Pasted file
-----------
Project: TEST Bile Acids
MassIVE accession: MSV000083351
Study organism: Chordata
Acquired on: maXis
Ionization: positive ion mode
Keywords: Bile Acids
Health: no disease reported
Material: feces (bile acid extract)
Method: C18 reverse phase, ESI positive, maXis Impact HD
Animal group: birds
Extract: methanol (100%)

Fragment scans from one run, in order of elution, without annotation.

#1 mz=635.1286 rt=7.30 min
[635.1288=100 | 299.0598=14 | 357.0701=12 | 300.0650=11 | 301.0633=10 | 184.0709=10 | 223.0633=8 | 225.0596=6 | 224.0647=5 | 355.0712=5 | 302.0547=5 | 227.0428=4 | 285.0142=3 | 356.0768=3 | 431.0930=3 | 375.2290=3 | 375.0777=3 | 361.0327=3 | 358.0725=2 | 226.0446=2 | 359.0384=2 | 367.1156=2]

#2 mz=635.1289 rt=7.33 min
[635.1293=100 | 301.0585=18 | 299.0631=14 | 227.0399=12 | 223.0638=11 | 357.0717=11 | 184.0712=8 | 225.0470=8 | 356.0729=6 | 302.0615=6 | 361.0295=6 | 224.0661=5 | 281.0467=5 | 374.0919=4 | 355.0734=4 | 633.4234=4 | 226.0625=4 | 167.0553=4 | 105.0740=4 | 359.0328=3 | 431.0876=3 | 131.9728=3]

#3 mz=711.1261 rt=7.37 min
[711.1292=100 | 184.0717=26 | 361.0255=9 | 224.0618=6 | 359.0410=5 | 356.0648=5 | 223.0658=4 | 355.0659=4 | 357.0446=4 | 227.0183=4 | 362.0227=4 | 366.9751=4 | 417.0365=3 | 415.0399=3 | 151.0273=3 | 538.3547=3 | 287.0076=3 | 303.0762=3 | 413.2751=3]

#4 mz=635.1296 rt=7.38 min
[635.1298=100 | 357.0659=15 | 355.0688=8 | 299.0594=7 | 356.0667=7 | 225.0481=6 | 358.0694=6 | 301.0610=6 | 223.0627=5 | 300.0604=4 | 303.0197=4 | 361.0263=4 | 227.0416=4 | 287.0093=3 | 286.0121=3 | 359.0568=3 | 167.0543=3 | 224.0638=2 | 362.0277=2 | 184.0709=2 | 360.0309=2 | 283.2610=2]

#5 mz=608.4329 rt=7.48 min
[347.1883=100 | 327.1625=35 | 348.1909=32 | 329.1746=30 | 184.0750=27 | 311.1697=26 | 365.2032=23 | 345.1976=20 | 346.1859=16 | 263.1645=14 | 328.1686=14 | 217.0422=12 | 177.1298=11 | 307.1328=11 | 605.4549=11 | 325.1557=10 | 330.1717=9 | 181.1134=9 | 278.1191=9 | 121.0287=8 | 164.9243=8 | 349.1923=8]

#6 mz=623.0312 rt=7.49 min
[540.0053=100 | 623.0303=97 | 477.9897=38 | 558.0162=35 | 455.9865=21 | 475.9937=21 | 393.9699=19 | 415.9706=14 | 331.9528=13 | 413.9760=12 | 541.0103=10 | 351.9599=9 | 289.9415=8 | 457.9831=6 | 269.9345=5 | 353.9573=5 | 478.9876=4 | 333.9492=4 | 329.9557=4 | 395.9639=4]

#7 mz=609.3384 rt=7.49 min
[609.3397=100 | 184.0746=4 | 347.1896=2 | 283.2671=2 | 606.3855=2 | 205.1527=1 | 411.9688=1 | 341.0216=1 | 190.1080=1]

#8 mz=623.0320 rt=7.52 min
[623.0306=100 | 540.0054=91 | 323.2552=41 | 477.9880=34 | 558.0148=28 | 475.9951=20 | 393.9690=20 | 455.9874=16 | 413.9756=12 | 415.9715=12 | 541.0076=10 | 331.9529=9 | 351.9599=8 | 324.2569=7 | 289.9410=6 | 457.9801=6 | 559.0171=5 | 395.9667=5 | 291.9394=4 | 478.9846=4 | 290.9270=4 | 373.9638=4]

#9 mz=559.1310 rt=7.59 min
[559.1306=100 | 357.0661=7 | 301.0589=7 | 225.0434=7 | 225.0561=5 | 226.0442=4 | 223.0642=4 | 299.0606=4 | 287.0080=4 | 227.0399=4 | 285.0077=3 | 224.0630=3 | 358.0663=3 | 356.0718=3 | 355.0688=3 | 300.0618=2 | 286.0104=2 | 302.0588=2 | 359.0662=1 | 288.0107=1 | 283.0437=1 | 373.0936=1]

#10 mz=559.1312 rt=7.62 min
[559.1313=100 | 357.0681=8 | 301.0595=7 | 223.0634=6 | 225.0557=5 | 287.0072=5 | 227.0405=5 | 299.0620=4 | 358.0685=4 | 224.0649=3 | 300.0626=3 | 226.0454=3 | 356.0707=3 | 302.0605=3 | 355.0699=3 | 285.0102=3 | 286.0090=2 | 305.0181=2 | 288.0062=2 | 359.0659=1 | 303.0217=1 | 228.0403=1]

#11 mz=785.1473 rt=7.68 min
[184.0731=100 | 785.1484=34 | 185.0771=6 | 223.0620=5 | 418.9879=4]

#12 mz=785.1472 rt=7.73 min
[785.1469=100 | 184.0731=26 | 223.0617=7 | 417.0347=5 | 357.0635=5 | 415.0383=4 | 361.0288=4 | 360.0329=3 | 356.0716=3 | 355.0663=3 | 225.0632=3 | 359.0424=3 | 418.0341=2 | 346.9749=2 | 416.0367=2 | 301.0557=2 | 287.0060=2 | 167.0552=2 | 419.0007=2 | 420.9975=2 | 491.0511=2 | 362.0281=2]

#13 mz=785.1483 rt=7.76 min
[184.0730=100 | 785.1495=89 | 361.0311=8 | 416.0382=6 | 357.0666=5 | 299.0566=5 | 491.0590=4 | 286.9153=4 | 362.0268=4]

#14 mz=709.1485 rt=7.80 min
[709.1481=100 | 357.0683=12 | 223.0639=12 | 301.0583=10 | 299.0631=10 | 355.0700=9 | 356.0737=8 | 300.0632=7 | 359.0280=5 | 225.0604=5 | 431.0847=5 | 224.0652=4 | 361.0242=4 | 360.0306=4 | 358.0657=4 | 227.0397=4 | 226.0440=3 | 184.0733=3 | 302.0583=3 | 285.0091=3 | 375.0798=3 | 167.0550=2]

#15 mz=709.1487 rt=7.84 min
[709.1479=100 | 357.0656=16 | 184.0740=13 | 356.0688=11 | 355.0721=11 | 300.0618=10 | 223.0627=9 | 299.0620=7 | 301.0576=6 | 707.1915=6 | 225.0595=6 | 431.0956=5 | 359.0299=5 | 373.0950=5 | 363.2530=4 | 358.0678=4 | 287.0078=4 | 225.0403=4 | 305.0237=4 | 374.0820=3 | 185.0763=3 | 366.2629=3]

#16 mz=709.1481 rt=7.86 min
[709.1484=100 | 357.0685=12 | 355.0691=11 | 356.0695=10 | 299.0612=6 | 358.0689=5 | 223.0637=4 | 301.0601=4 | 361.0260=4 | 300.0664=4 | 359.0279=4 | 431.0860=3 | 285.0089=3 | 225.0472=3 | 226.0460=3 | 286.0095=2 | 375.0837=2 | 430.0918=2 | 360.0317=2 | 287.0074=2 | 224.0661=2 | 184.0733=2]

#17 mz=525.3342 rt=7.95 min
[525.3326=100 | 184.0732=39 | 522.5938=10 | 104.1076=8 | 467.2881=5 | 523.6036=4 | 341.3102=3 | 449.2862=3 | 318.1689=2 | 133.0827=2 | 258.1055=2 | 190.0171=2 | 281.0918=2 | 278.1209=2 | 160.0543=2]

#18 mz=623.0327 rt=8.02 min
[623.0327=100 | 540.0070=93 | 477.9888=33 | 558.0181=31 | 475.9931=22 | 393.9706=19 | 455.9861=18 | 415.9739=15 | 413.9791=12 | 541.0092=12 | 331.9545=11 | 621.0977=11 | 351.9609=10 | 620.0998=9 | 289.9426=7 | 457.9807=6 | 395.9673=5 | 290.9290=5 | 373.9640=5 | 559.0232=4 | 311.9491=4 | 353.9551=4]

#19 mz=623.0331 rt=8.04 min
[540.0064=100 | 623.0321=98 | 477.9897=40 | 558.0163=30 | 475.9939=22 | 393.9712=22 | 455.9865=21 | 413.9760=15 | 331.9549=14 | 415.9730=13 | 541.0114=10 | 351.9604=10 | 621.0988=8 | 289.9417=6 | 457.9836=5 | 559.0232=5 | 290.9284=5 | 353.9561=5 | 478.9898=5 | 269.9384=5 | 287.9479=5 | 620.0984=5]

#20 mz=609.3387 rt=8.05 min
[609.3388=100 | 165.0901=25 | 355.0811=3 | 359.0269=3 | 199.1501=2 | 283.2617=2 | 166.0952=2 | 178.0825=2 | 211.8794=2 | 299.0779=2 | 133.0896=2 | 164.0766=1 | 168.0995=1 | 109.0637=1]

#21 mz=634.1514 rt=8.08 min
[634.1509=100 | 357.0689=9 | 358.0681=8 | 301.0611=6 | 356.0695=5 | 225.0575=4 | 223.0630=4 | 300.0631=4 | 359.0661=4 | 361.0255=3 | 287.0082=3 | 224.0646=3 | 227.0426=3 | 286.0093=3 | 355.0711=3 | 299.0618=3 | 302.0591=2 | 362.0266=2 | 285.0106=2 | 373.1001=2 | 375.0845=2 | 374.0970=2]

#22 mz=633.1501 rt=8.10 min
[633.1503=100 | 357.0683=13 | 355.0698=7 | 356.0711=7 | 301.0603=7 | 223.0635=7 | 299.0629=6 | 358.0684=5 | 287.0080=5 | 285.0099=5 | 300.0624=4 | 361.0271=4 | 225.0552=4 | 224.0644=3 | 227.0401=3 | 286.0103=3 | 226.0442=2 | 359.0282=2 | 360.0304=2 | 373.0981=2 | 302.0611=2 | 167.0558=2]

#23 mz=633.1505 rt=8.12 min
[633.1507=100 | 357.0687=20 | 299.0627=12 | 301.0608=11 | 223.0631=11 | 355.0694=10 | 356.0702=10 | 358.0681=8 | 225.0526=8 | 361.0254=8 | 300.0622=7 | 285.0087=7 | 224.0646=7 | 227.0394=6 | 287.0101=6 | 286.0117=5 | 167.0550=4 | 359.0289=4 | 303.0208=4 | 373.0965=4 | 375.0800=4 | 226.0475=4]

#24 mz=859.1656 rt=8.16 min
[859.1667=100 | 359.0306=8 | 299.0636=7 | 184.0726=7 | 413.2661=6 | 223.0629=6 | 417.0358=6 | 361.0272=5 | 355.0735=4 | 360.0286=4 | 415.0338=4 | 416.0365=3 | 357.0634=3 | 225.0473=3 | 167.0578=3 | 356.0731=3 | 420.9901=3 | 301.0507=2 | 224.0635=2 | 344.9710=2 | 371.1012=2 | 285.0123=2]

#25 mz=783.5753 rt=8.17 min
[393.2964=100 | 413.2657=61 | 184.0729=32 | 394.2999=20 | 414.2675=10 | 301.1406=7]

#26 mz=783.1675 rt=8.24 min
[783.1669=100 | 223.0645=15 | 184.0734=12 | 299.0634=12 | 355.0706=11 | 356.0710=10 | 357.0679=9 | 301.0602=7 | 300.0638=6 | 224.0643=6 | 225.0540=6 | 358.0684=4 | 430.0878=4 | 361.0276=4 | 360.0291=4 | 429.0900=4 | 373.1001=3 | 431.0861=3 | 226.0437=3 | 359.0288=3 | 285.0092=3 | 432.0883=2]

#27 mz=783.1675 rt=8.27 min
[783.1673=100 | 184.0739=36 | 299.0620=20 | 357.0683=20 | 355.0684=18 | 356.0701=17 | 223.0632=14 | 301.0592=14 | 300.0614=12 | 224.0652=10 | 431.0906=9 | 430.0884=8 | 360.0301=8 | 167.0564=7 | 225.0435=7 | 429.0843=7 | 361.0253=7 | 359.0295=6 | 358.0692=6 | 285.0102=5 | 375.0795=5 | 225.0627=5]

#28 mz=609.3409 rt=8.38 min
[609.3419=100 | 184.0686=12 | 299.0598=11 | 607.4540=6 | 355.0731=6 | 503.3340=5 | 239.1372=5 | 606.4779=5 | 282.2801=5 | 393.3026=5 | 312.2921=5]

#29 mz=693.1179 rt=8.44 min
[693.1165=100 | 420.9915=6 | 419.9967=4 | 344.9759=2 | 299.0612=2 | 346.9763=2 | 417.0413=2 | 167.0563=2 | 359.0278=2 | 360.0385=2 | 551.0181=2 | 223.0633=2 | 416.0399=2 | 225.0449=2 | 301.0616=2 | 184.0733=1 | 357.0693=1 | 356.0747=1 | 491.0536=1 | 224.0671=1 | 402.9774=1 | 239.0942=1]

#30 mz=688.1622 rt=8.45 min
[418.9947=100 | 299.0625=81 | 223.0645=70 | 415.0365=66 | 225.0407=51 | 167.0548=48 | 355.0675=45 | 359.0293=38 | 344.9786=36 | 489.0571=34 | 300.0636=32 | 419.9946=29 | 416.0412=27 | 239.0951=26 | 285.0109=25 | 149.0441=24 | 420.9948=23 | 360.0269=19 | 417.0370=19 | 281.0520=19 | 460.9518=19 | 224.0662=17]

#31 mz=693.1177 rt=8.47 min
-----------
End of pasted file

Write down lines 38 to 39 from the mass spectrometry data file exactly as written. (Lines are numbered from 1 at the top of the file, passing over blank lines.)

[184.0730=100 | 785.1495=89 | 361.0311=8 | 416.0382=6 | 357.0666=5 | 299.0566=5 | 491.0590=4 | 286.9153=4 | 362.0268=4]

#14 mz=709.1485 rt=7.80 min